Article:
March 8, 2005

News & Opinion: CEO-lebrity CEO-riminals

By: 800-CEO-READ @ 6:08 PM – Filed under: Management & Workplace Culture

Last week marked two noteworthy releases. Weve all heard too much about Martha Stewarts release from the big house. Far fewer heard about the release of Ponzis Scheme: The True Story of A Financial Legend by former Boston Globe reporter Mitchell Zuckoff.
Last summer we touted a feisty reprint of the Ponzi tale, including an interview with author Donald Dunn on the relevance of his story to current headlines. The prevailing hubbub reminds us that as long as the public imagination longs for stories of easy wealth and inexpensive luxury, shrewd and self-created characters can capitalize on the currency they create around this hunger. Zuckoff portrays Ponzi quite sympathetically, as an ambitious Italian immigrant who believed almost as eagerly as his investors that he could produce 50 percent returns in 45 days. His new book carefully lays out the basis for Ponzis offering to investors, and shows how the charlatan envisioned progressively ludicrous schemes to deliver what he promised to thousands of eager believers.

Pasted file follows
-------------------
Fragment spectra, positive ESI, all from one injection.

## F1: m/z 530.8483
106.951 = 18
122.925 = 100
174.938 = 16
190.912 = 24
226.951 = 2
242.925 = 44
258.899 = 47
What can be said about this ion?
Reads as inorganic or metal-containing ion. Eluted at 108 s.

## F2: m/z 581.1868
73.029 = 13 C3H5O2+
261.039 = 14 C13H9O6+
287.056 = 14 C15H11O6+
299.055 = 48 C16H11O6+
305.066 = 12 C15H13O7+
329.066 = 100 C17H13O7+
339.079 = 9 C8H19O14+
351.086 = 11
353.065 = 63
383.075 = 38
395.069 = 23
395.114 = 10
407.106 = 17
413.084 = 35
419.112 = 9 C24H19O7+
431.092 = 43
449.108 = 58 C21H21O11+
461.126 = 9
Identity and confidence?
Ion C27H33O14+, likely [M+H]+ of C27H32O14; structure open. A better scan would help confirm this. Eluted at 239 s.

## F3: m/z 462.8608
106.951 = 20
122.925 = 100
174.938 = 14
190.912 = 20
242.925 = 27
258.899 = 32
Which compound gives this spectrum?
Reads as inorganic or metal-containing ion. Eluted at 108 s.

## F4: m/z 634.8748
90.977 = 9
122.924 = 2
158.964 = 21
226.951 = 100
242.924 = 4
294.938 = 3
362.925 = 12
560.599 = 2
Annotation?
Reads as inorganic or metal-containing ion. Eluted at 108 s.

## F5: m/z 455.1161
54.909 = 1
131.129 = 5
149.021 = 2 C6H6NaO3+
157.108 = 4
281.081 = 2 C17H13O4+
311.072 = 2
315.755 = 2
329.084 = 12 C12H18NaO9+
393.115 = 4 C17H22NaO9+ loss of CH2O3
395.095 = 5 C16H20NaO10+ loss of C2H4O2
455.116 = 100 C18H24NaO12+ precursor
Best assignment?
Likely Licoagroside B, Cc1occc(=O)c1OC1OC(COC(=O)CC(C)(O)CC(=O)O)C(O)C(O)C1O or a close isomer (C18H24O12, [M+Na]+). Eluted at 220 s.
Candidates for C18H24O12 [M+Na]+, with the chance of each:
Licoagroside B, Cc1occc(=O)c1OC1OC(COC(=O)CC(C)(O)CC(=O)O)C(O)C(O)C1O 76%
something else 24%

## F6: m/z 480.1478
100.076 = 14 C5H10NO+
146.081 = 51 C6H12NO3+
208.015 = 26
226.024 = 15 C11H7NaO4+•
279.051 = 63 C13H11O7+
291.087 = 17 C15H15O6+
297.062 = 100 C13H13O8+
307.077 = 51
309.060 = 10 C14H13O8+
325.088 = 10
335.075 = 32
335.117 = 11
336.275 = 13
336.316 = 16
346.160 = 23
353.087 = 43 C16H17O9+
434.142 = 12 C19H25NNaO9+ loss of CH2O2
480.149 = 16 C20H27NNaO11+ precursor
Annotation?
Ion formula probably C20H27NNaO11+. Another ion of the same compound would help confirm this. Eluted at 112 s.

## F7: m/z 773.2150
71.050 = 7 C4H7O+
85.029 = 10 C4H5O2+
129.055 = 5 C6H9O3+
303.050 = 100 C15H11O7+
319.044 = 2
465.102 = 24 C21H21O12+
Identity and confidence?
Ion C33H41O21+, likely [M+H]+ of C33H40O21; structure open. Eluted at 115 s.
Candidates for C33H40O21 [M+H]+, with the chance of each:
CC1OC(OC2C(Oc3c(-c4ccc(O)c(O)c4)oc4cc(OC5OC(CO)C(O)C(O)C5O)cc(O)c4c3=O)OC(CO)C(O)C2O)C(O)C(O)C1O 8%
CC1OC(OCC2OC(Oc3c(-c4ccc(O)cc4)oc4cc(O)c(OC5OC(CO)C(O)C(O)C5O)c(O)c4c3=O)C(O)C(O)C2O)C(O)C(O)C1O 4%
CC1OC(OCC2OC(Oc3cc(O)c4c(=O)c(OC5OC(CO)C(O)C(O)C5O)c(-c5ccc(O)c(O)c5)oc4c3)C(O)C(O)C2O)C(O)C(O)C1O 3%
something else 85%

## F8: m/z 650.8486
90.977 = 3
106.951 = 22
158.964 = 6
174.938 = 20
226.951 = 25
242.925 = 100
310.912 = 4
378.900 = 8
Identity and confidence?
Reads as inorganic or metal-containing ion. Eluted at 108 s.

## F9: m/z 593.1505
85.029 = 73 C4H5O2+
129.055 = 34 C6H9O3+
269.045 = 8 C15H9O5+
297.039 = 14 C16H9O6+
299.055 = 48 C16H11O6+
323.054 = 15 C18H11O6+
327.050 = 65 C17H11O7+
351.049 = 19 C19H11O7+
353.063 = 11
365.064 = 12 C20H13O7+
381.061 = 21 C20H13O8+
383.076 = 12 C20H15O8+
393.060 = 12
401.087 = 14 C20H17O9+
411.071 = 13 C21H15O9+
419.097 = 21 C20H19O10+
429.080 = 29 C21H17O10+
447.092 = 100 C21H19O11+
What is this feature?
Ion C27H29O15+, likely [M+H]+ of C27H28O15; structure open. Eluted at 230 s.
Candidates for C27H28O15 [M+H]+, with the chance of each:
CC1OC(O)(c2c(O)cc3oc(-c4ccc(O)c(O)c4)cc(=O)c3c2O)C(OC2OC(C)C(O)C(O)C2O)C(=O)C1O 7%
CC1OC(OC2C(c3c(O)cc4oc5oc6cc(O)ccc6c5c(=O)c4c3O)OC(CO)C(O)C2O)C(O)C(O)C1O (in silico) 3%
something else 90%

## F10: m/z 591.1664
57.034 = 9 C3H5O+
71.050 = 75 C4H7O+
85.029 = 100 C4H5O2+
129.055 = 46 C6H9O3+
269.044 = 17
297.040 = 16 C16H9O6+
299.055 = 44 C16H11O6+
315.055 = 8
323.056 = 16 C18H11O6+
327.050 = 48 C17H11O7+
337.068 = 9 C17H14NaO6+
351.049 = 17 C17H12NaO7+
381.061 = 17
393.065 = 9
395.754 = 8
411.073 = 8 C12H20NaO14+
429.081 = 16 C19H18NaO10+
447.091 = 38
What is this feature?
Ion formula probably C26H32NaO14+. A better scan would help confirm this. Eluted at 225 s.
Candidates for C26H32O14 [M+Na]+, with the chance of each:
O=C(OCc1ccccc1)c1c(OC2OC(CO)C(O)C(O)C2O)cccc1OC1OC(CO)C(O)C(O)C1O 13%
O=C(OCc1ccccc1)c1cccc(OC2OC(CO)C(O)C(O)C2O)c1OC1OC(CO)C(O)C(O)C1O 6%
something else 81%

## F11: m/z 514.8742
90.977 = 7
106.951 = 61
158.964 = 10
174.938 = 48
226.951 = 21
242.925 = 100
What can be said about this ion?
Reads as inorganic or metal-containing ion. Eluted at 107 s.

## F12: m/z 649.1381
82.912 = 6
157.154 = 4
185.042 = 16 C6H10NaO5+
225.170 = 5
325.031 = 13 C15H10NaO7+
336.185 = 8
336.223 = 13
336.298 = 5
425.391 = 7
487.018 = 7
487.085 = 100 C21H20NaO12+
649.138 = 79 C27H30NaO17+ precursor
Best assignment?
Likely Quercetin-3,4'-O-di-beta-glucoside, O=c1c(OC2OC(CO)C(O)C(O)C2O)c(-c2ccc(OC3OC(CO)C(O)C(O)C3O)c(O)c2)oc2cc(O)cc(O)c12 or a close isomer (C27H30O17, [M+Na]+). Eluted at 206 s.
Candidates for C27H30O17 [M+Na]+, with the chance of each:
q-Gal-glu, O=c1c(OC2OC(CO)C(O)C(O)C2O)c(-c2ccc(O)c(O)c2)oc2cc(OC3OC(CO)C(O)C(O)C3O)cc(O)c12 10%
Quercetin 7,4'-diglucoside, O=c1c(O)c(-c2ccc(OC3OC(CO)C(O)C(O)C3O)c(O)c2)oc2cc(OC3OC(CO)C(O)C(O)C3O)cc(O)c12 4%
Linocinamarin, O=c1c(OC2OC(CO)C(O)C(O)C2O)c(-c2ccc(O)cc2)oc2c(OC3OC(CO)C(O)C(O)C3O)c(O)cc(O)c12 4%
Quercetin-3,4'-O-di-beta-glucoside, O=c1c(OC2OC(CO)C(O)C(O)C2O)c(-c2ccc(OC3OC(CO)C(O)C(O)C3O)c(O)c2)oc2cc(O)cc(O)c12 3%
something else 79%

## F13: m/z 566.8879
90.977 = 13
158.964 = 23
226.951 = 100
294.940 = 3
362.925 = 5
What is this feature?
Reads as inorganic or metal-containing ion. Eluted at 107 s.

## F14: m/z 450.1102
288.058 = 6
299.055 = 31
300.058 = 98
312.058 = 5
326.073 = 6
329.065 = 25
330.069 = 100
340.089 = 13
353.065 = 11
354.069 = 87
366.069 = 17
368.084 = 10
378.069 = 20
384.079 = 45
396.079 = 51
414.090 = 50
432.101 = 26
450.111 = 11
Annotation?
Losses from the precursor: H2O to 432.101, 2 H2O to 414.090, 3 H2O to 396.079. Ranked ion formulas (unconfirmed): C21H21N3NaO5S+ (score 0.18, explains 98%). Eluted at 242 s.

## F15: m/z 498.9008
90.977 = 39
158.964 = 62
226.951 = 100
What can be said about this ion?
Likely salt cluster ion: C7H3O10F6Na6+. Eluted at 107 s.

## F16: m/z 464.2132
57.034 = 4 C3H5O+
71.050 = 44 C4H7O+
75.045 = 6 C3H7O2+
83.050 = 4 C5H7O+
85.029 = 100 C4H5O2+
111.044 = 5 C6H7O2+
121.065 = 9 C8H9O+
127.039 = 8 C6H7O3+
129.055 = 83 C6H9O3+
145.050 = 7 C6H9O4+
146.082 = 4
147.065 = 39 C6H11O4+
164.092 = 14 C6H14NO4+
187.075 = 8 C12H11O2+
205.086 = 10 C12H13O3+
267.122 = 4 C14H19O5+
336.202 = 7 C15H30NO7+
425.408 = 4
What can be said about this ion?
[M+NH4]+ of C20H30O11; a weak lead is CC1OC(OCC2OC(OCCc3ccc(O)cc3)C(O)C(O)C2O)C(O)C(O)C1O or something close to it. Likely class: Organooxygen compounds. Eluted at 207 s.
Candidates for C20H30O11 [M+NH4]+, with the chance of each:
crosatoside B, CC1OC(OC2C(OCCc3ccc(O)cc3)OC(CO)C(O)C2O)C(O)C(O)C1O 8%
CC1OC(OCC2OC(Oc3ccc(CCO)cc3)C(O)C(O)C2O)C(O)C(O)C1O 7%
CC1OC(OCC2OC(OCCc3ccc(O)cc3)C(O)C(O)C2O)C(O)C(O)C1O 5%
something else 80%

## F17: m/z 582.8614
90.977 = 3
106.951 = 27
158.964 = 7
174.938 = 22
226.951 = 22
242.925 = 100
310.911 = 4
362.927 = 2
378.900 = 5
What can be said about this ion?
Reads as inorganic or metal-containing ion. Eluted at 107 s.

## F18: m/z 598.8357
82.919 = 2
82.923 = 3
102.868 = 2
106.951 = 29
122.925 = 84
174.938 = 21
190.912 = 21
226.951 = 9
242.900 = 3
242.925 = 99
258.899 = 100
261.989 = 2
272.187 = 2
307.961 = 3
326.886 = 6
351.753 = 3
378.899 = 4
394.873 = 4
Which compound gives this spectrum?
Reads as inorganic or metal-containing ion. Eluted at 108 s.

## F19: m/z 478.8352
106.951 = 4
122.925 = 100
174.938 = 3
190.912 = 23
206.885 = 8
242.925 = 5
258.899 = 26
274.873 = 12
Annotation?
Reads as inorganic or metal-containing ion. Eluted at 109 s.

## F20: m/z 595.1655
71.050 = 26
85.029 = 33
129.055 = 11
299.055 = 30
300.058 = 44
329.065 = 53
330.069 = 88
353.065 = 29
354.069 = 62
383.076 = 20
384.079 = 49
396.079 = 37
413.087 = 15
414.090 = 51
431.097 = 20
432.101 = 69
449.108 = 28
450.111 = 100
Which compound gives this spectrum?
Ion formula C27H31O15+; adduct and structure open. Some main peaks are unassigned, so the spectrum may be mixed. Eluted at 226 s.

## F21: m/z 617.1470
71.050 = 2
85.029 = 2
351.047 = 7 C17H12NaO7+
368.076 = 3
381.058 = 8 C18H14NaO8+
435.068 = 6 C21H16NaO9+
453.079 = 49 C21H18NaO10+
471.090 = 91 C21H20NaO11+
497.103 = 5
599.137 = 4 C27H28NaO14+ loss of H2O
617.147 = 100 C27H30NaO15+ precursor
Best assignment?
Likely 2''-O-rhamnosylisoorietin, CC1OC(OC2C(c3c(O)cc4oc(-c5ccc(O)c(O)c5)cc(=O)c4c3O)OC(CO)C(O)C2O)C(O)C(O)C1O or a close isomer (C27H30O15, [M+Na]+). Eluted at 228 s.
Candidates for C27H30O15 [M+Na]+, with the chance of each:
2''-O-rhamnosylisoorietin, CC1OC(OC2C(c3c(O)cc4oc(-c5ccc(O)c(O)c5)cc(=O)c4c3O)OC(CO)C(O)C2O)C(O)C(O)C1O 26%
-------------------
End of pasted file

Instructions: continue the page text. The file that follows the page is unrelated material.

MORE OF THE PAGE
I just reviewed Zuckoffs book, and my one quibble has to do with his measured take on this amazing storyits a broadsheet account of what was a very tabloid crime, and while its an excellent read, I recommend Dunns cheesier and more gleeful book as a counterpoint.
And speaking of tabloids, there is a fundamental difference between Martha Stewart and Charles Ponzi (not including the fact that Ponzis crime was so notorious that he has become a brand unto himself who could have made his fortune today by trademarking his name so as to cash in on any reference to a pyramid scam as a Ponzi scam.) Ponzi was a beloved public figure who generated admiration and support from his followers, including those whose life savings he took. He fleeced individuals, yet remained an object of admiration. Martha Stewart, on the other hand, seems an odd symbol of public ambivalence. I dont condone insider trading, but a careful look at her actions suggest to me that her sentence far outweighed her transgression. She seemed to be punished more for who she was and what she represents than her crimes.
Which, ultimately is unfortunate. Self-created entrepreneurs who make their riches by cashing in on public buzz are reflections, embodiments, of current values. They draw from and capitalize on the currency they reflect. They are us.